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Scality opens Ring for close scrutiny

First object storage to be openly performance tested

Next gen security for virtualised datacentres

Out goes Symmetrix

He cites a customer, Time Warner Cable, that has replaced an EMC array with a all-HDD Scality Ring: "Our Ring is being deployed as primary storage at Time Warner Cable for their consumer email platform entirely on HDD. No SSDs are required for this highly interactive application where we are replacing an EMC Symmetrix with over 1PB of data."

Lecat sums up storage system performance and how Scality's Ring compares like this: "There are really three measures of performance: IOPS, throughput and latency. Very often, it is assumed that a storage system which has one has the other, but they are three totally different metrics. Our architecture has excellent IOPS and throughput due to its entirely parallel design, and we do not even need SSD or fast HDD for that, nearline-SAS is enough. Our weak point is latency. The ESG test proves that we don’t do to bad on our weakest point, actually we even do very good as far as unstructured data applications are concerned."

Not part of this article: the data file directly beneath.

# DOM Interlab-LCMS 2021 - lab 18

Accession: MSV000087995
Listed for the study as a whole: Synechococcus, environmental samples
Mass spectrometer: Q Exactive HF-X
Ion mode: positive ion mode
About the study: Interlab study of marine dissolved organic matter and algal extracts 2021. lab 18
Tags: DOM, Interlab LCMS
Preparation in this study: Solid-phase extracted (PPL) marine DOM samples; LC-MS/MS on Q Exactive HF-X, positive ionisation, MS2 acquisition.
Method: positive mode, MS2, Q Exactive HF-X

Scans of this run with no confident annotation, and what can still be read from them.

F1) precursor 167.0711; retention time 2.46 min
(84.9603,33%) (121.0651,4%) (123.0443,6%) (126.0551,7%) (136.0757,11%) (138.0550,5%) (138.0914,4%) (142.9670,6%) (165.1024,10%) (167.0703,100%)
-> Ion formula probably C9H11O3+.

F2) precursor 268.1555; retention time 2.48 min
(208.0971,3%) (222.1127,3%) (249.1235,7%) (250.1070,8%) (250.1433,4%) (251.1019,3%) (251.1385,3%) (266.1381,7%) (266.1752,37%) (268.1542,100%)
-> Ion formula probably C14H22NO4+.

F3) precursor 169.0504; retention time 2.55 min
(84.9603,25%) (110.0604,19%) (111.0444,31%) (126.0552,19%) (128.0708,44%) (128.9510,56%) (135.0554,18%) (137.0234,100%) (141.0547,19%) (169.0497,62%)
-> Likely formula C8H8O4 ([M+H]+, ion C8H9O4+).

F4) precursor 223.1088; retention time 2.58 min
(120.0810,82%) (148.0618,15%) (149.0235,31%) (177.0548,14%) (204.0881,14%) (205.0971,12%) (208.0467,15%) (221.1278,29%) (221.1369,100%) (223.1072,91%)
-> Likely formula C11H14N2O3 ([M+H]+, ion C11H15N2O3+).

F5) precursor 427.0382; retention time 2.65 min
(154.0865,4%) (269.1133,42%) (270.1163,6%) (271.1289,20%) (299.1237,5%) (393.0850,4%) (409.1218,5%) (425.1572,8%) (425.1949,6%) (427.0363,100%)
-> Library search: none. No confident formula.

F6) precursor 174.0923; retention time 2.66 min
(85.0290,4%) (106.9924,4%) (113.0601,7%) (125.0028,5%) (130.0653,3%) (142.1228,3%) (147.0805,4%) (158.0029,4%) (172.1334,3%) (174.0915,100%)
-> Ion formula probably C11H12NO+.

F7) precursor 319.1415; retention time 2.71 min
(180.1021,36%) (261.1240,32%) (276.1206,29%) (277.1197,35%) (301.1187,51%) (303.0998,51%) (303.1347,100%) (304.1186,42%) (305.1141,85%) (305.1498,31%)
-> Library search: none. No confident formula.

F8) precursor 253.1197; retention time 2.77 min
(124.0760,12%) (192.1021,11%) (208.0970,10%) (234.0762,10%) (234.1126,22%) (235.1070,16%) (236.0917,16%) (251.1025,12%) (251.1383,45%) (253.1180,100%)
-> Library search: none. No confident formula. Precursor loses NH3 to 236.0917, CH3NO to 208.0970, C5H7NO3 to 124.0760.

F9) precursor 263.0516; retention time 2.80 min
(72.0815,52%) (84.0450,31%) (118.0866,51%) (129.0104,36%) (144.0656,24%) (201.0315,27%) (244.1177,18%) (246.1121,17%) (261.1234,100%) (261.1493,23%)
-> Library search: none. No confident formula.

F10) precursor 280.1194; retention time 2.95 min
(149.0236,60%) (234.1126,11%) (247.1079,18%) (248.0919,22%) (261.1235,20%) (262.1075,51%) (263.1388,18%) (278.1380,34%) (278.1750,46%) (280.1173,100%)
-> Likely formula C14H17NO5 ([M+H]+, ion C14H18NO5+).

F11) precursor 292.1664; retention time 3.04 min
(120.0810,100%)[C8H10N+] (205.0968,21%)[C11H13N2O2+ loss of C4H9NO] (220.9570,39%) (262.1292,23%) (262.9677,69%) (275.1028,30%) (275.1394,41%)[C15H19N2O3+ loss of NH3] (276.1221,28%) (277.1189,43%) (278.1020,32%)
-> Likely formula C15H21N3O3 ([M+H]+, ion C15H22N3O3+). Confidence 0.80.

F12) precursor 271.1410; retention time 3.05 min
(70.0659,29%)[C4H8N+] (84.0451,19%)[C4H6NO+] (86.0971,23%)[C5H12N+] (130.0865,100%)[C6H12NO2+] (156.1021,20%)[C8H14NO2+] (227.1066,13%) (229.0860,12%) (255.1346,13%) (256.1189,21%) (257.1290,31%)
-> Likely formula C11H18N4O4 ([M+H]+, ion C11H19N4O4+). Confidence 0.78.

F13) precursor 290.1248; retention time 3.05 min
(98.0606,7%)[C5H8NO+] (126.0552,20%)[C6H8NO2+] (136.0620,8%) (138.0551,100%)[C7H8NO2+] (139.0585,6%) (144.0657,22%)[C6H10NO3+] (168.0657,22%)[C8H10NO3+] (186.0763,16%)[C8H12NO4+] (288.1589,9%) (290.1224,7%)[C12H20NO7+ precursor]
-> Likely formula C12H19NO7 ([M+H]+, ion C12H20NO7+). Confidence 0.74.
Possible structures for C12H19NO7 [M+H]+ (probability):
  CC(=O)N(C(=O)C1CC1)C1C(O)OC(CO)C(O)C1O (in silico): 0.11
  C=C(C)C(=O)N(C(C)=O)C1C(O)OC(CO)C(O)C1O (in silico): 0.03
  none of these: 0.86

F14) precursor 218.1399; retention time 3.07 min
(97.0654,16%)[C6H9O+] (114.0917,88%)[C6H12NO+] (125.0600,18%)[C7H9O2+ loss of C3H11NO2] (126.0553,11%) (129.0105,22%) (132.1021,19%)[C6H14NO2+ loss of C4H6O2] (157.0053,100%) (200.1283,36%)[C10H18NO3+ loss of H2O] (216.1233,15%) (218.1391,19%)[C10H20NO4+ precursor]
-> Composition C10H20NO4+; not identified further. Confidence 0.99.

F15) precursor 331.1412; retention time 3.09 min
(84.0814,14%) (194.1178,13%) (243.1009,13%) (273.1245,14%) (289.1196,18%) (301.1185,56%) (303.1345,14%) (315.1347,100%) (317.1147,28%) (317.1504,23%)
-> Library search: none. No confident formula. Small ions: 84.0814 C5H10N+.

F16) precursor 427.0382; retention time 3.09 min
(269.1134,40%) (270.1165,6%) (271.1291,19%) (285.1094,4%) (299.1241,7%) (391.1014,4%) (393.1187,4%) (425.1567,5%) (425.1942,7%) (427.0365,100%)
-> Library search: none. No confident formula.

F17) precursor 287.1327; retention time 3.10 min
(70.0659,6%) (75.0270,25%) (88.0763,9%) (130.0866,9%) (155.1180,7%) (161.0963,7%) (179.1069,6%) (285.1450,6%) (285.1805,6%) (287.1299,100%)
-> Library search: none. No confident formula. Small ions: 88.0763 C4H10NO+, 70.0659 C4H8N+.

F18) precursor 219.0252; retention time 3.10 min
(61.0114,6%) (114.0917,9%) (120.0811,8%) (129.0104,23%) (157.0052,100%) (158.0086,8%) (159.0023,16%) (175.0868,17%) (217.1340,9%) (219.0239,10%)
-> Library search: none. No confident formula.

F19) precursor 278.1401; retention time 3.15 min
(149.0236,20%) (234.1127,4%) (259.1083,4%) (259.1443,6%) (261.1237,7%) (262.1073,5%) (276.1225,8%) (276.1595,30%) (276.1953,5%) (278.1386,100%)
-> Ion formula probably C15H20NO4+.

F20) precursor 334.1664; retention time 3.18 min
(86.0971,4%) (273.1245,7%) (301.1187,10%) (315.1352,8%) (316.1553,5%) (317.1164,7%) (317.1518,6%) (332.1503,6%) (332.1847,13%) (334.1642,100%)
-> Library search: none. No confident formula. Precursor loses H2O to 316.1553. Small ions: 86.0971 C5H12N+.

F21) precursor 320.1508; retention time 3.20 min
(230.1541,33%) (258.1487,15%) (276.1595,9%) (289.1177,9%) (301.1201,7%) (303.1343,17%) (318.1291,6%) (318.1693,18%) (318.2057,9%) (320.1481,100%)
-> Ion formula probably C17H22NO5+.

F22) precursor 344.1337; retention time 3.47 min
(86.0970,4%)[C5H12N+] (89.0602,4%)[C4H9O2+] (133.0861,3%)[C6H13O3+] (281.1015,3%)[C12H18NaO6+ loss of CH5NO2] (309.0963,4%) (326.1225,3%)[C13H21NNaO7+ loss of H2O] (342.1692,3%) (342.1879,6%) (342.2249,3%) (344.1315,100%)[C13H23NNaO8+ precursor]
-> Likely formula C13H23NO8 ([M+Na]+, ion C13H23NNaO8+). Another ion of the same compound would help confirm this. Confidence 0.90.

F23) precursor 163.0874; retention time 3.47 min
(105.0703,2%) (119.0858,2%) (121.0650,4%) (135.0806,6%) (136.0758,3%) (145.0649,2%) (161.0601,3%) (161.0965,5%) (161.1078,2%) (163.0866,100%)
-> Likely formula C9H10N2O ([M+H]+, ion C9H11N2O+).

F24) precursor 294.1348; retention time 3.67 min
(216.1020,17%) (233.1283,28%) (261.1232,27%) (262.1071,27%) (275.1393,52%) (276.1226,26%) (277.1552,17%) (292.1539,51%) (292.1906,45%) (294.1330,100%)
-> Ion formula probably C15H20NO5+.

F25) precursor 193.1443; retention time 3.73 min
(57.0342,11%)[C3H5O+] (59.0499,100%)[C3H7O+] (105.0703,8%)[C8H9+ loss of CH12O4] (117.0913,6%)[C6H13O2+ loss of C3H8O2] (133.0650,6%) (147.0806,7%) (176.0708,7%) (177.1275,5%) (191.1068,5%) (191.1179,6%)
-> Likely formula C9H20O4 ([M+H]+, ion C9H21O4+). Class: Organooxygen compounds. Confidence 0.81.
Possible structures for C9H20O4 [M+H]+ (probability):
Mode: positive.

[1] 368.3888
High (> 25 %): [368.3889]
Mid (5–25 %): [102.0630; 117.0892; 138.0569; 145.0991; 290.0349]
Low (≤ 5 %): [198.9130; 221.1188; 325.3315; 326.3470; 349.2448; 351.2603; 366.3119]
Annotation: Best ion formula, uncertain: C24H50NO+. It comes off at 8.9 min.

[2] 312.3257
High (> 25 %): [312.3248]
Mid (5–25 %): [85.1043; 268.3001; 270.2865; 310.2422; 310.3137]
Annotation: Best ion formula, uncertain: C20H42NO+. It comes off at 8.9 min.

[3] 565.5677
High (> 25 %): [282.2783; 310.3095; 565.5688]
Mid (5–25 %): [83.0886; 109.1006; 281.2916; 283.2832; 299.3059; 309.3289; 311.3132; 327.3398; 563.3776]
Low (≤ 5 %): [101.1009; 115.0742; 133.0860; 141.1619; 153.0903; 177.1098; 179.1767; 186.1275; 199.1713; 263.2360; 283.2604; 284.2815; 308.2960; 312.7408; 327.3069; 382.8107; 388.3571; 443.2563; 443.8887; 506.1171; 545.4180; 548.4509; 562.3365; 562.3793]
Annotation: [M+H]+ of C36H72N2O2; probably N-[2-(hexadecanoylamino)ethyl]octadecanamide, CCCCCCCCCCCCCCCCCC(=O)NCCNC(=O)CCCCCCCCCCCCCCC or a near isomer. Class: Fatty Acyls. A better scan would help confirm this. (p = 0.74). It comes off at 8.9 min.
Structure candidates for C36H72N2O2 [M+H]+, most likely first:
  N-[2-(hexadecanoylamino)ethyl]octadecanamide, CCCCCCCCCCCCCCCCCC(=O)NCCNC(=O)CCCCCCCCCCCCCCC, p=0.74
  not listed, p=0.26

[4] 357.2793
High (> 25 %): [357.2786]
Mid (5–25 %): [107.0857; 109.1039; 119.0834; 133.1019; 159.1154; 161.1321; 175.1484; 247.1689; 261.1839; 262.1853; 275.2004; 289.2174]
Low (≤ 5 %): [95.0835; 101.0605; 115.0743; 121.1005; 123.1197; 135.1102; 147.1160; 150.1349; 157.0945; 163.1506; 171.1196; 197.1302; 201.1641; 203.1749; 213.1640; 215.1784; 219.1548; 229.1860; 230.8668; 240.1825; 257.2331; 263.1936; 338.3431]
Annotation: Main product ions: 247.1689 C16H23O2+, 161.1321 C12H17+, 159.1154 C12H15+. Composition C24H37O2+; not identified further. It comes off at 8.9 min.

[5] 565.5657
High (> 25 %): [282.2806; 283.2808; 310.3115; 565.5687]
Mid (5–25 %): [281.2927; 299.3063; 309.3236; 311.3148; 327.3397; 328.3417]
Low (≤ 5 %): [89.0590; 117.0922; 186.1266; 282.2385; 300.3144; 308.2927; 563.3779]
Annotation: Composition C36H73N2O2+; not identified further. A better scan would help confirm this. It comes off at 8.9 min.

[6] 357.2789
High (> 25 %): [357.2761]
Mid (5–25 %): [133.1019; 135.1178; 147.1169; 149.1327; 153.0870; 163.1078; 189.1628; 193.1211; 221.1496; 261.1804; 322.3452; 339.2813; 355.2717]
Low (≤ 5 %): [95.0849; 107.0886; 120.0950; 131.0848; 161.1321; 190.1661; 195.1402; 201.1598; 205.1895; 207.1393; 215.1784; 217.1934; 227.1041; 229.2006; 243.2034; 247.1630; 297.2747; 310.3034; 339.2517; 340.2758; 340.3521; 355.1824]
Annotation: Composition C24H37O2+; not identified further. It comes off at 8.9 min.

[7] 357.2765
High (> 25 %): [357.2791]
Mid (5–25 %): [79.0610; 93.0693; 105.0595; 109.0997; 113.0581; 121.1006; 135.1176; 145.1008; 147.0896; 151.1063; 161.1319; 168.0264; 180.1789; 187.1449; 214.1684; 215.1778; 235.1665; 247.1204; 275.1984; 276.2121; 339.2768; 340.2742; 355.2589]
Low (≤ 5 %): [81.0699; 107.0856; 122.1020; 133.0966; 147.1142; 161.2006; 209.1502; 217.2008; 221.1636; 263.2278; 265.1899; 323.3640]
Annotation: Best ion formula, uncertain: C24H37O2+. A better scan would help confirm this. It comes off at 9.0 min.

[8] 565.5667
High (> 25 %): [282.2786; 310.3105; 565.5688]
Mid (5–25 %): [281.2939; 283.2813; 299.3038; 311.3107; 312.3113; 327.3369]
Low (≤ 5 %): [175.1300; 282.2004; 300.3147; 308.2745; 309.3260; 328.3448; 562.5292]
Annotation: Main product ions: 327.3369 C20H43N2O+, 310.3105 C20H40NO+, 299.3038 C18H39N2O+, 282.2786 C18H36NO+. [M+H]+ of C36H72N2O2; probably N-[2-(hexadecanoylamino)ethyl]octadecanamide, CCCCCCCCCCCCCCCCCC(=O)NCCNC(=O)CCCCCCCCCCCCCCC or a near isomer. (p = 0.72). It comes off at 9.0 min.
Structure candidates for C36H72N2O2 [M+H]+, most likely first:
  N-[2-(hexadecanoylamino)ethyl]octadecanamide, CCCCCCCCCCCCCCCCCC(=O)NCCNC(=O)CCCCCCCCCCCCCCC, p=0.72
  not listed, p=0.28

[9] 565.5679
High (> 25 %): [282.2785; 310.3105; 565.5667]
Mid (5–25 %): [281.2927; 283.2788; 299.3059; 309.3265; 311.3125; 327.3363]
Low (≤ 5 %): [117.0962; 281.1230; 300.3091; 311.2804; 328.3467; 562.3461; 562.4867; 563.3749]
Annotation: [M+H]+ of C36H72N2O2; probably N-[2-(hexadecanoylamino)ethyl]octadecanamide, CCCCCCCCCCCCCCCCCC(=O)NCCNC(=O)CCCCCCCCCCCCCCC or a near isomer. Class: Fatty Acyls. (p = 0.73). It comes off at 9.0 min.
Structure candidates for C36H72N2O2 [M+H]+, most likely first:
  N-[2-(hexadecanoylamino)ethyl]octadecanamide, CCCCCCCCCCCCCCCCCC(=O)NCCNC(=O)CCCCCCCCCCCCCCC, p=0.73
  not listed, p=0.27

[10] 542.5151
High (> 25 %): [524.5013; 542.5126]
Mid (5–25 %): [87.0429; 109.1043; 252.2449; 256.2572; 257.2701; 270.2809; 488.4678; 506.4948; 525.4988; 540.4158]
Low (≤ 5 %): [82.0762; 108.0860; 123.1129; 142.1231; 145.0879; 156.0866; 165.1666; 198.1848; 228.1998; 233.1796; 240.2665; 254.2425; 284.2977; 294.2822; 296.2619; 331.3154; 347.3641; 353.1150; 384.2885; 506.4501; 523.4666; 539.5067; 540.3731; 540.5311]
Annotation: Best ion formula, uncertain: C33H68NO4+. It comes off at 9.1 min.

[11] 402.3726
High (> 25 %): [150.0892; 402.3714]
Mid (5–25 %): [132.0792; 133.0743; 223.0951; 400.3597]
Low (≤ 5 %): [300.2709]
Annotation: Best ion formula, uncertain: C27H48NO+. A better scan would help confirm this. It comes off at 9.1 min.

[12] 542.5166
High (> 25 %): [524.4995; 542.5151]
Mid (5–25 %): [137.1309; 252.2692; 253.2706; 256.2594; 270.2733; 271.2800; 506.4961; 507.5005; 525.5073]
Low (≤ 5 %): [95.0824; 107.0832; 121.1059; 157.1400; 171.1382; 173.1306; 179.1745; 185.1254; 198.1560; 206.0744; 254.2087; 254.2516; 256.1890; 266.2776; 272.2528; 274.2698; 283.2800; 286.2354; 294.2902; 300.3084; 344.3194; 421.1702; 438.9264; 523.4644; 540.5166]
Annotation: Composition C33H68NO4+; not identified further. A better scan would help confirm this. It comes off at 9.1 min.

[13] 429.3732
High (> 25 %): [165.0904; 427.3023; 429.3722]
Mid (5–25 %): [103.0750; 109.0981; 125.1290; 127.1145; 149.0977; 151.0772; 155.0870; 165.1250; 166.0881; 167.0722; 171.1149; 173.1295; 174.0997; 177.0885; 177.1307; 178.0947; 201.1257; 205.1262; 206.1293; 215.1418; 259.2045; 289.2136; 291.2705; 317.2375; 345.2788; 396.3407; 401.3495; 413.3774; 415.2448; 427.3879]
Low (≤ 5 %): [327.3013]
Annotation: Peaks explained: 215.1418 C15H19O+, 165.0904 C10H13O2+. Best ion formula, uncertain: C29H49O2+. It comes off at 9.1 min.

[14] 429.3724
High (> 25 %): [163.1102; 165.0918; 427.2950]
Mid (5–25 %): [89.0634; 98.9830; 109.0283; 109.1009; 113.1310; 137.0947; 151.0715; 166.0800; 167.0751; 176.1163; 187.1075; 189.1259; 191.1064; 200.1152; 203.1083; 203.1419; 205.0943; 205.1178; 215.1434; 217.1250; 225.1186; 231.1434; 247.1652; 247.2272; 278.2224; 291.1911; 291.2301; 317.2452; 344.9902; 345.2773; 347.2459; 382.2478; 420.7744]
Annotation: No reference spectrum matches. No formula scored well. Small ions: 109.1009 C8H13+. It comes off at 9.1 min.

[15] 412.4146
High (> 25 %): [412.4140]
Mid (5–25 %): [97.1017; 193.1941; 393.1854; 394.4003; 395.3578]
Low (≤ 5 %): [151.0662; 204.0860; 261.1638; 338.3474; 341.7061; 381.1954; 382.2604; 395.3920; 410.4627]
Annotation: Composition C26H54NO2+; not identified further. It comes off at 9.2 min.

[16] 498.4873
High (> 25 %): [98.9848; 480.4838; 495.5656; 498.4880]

"For virtual machines and relational database [applications], latency is a real issue since they have many serial operations. We leave this market to the likes of Pure Storage and SolidFire."

There's more performance testing that could be done, such as an SPECsfs benchmark, and a look at much larger server node numbers, but there's enough in the ESG report to show that the Ring object storage system is on a level with traditional SAN arrays and can serve tens of thousands of small objects, such as MP3 files, faster than high-performance computing arrays. The idea that object storage is slower than traditional filer and SAN arrays can be put out to grass. ®

Bootnote

1. Scality's Ring is implemented with a two-tier architecture, with the first tier using replication as a data protection mechanism, and leveraging fast disks for performance, and a second tier using erasure code technology to protect most of the data. Tier 2 uses cheaper SATA or nearline SAS disks.

The performance of the tier 2 disks in Scality's Ring comes from heavy use of parallelism, and is helped by the Erasure Code technology implementation having no penalty on read. The index of data on each node of tier 2 storage resides in memory. With this architecture, 10 per cent of the data, which represents 80 per cent of the requests, resides in tier 1 and provides less than 10ms object delivery time, while 90 per cent of the data representing 20 per cent of the requests resides on the cheaper second tier and delivers objects in 40ms with nearline SAS drives.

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